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Determining the Types of Temporal Relations in Discourse

Derczynski, Leon (2013) Determining the Types of Temporal Relations in Discourse. PhD thesis, University of Sheffield.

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Abstract

The ability to describe the order of events is crucial for effective communication. It is used to describe causality, to plan and to relay stories. Event ordering can be thought of in terms of binary temporal relations which hold between event pairs or pairs of times and events. Complex event structures can be modelled as compositions of these pairs. Temporal relations can be expressed linguistically in a variety of ways. For example, one may use tense to describe the relation between the time of speaking and other events, or use a temporal conjunction to temporal situate an event relative to time. In the area of automatic temporal information extraction, determining the type of temporal relation between a given pair of times or events is currently the hardest task. Very sophisticated approaches have yielded only small improvements over initial attempts. Rather than develop a generic approach to event ordering through relation typing, a failure analysis informs grouping and segmentation of these temporal relations according to the type of information that can be used to temporally relate them. Two major sources of information are identified that provide typing information for two segments: relations explicitly described by a signal word, and relations involving a shift of tense and aspect. Following this, we investigate automatic temporal relation typing in both these segments, presenting results, introducing new methods and a generating set of new language resources.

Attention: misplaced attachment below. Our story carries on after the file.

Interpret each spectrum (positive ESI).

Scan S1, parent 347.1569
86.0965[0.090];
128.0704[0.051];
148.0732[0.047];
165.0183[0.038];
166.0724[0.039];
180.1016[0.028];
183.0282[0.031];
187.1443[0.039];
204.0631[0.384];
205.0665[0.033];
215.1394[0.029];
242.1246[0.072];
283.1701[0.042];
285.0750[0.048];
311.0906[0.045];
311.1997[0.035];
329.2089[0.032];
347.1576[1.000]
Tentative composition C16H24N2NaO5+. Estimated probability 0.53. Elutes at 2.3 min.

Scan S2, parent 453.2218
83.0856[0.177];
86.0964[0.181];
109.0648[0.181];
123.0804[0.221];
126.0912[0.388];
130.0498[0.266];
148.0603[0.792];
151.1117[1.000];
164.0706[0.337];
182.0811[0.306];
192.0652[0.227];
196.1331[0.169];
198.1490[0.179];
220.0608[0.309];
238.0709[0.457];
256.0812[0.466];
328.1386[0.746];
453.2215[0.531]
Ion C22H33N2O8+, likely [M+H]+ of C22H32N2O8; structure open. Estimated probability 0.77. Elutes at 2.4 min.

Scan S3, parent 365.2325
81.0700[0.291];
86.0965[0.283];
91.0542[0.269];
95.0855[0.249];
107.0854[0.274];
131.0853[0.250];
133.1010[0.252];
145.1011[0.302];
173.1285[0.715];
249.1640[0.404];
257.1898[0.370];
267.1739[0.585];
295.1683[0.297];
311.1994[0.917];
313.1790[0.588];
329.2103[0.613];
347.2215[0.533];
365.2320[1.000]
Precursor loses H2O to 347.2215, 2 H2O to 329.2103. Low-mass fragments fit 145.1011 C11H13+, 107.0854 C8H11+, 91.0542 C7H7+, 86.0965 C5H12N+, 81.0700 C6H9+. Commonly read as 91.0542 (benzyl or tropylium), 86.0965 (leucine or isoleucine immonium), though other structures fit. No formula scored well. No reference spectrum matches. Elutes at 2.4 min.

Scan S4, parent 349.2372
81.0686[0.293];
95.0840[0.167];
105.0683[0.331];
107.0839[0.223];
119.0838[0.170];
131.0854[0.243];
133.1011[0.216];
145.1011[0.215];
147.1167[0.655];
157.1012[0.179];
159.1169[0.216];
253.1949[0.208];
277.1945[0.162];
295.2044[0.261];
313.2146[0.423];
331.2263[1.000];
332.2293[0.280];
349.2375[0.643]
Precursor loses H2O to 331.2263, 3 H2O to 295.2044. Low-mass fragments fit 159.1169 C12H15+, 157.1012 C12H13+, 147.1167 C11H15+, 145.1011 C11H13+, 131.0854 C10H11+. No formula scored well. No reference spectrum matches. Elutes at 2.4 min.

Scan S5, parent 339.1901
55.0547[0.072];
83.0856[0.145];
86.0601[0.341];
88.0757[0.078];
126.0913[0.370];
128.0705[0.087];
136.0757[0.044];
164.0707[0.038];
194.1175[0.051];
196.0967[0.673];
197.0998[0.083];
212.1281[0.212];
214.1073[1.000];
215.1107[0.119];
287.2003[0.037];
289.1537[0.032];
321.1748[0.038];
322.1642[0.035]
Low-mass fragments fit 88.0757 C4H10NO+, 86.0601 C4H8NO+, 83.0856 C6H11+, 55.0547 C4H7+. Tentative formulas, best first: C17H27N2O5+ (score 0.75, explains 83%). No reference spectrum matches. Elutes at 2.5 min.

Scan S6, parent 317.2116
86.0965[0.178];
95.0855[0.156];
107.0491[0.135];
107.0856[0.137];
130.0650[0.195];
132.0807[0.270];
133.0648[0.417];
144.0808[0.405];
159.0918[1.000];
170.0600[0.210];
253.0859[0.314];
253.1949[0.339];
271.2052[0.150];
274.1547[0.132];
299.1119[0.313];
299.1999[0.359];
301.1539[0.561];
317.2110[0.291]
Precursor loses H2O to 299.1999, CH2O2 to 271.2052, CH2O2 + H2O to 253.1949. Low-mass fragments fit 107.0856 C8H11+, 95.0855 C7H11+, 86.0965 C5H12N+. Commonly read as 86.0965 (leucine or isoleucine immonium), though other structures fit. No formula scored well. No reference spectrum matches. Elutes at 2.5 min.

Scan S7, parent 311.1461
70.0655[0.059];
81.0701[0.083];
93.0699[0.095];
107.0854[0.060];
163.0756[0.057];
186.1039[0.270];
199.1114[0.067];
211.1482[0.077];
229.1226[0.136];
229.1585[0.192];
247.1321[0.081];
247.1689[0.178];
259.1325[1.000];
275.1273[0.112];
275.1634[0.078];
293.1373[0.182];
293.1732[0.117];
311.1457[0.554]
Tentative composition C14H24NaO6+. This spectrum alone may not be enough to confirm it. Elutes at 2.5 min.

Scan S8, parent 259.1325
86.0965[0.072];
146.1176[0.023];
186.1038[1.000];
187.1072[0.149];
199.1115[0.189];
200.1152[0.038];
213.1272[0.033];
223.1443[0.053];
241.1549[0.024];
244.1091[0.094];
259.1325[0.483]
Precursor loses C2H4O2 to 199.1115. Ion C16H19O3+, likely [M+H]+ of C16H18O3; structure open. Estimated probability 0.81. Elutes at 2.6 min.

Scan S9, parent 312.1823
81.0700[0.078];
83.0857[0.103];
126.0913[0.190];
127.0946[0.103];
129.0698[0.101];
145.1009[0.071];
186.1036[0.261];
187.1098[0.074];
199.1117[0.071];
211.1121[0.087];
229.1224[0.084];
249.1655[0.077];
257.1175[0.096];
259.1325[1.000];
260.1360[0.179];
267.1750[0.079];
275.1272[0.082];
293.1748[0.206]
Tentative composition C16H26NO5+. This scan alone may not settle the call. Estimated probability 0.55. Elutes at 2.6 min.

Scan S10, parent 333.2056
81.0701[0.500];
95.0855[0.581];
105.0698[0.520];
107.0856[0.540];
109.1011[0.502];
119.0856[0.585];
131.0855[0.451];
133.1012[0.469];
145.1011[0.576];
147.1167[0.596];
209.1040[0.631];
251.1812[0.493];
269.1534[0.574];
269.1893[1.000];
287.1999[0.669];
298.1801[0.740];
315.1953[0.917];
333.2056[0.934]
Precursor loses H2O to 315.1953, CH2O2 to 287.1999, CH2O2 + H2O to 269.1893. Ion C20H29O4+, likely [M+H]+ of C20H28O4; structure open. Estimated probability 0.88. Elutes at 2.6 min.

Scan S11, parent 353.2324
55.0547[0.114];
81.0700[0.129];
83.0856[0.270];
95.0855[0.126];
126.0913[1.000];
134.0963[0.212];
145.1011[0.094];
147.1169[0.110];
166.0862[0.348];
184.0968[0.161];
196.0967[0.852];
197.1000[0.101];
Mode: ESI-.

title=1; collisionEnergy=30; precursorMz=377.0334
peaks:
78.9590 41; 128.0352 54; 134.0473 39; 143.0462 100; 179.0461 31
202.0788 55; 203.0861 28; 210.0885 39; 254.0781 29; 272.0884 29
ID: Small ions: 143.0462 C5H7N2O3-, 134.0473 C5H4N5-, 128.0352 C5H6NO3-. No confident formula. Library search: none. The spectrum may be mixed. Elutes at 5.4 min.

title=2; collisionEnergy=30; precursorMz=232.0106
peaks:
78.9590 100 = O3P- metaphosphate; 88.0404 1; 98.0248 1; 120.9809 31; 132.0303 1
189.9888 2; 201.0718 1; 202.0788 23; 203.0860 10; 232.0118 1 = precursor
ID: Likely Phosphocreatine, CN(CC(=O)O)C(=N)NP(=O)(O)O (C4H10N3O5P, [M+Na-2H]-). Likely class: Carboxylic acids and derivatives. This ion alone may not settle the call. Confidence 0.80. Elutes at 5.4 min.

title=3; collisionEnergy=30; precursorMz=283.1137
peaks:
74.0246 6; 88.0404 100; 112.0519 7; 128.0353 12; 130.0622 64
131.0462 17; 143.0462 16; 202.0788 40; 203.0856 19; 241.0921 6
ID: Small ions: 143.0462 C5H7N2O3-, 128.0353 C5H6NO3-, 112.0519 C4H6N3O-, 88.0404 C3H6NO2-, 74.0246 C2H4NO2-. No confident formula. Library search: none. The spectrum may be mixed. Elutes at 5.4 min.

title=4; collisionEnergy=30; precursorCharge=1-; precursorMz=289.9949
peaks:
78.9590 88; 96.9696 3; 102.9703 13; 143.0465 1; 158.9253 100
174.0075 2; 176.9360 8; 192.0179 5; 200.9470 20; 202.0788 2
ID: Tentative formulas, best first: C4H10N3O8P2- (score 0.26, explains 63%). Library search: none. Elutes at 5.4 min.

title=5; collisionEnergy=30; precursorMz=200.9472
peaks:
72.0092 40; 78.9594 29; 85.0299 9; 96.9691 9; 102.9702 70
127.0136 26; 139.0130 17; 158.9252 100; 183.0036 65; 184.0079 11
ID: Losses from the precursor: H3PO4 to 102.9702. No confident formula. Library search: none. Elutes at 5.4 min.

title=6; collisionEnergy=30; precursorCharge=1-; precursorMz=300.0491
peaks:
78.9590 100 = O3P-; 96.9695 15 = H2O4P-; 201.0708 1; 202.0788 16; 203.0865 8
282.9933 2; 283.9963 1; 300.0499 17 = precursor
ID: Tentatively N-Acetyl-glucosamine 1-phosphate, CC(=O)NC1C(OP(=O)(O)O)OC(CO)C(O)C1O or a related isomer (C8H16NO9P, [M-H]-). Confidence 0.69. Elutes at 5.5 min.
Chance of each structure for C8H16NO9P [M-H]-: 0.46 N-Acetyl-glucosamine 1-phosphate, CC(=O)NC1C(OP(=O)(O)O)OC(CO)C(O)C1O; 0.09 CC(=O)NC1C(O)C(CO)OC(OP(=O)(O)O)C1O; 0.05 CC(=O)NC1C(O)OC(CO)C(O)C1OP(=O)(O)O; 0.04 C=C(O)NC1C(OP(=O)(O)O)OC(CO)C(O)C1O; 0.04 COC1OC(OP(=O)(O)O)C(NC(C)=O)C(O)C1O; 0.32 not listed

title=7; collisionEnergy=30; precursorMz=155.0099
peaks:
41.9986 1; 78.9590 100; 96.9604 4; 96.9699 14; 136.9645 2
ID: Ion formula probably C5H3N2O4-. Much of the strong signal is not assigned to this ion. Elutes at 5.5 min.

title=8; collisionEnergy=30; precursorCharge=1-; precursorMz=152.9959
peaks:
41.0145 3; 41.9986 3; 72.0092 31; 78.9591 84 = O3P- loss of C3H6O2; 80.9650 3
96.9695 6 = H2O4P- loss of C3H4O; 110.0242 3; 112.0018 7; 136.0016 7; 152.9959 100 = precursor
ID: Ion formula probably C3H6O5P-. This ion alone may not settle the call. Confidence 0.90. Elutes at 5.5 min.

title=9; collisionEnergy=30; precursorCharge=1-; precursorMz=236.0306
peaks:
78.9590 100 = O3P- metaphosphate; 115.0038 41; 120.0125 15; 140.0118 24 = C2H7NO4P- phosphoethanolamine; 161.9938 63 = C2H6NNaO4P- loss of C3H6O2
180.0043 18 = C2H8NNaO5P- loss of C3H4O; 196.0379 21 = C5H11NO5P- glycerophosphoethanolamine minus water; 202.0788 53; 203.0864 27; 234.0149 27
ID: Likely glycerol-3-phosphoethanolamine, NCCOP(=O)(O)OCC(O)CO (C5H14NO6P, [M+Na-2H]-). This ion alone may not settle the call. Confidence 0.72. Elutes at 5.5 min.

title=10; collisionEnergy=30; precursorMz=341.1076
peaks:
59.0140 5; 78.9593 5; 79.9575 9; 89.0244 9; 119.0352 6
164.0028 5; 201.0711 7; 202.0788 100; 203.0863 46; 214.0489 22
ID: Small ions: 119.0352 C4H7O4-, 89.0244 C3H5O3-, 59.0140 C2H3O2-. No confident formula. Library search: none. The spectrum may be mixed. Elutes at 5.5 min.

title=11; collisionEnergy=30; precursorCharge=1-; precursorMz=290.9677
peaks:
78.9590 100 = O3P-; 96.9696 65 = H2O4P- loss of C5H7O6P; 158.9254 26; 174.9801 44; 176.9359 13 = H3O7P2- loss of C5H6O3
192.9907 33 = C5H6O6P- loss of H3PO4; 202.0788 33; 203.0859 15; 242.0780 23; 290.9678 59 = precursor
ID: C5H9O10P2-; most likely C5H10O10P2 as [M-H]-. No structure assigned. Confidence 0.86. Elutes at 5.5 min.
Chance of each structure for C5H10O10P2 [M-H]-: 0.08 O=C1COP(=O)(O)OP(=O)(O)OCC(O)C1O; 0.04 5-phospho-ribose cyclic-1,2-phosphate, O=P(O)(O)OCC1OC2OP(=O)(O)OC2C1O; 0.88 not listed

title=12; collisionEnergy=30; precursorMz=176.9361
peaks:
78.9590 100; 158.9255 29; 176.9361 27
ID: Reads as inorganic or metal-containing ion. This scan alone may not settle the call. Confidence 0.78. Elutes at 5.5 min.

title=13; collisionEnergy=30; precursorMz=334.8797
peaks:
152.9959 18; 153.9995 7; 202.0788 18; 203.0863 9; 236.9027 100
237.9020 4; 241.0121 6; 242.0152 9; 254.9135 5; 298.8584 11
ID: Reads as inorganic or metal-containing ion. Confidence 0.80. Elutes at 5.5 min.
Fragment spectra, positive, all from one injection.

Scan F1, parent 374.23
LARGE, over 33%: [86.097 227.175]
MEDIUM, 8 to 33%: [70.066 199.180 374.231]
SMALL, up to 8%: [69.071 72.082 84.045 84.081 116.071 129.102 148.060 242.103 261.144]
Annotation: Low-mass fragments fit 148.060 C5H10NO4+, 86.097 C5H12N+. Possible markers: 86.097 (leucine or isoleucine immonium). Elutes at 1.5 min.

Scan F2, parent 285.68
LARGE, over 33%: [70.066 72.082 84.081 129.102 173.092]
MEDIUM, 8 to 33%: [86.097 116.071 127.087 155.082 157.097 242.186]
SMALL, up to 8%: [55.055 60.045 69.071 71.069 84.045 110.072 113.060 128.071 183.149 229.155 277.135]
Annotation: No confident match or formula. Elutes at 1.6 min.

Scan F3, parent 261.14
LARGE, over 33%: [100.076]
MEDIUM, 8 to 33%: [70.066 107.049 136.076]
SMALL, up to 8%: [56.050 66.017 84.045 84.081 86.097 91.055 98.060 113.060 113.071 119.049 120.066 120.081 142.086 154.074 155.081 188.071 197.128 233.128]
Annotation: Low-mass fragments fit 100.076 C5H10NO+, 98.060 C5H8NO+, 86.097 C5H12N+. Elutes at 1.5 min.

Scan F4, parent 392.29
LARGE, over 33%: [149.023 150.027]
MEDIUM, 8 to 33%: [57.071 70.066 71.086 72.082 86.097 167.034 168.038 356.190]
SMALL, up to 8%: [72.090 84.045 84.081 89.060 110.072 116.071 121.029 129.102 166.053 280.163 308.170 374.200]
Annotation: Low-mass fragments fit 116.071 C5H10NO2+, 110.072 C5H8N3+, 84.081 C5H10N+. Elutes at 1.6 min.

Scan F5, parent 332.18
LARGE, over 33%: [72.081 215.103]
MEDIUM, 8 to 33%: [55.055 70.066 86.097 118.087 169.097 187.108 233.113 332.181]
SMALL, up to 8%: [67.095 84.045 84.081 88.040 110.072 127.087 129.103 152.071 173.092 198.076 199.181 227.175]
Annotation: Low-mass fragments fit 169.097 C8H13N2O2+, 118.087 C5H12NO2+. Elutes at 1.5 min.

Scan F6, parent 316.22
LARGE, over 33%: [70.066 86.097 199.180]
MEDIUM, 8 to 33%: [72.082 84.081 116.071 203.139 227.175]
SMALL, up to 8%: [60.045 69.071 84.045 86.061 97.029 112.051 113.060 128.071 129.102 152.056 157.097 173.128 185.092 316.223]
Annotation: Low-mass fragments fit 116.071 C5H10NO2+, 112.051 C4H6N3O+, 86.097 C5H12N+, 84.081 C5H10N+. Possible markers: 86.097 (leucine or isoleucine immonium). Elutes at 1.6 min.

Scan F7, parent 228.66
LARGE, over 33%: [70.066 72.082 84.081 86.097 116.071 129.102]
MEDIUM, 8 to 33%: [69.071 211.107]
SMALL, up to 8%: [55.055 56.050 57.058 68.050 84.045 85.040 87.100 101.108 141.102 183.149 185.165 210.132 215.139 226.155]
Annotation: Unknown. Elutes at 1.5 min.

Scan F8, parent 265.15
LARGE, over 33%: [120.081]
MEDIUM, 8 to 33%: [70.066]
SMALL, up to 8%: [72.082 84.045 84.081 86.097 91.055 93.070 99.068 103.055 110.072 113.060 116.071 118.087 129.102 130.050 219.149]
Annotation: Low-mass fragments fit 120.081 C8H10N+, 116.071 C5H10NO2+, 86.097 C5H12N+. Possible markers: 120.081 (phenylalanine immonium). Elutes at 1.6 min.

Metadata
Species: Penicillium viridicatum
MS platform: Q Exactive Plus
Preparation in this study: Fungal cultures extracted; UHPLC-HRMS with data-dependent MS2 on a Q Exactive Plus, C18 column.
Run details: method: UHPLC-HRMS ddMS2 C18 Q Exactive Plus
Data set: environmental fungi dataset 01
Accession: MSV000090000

Item Type: Thesis (PhD)
Academic Units: The University of Sheffield > Faculty of Engineering (Sheffield) > Computer Science (Sheffield)
The University of Sheffield > Faculty of Science (Sheffield) > Computer Science (Sheffield)
Identification Number/EthosID: uk.bl.ethos.581618
Depositing User: Mr Leon Derczynski
Date Deposited: 02 Oct 2013 10:40
Last Modified: 03 Oct 2016 10:46
URI: http://etheses.whiterose.ac.uk/id/eprint/4068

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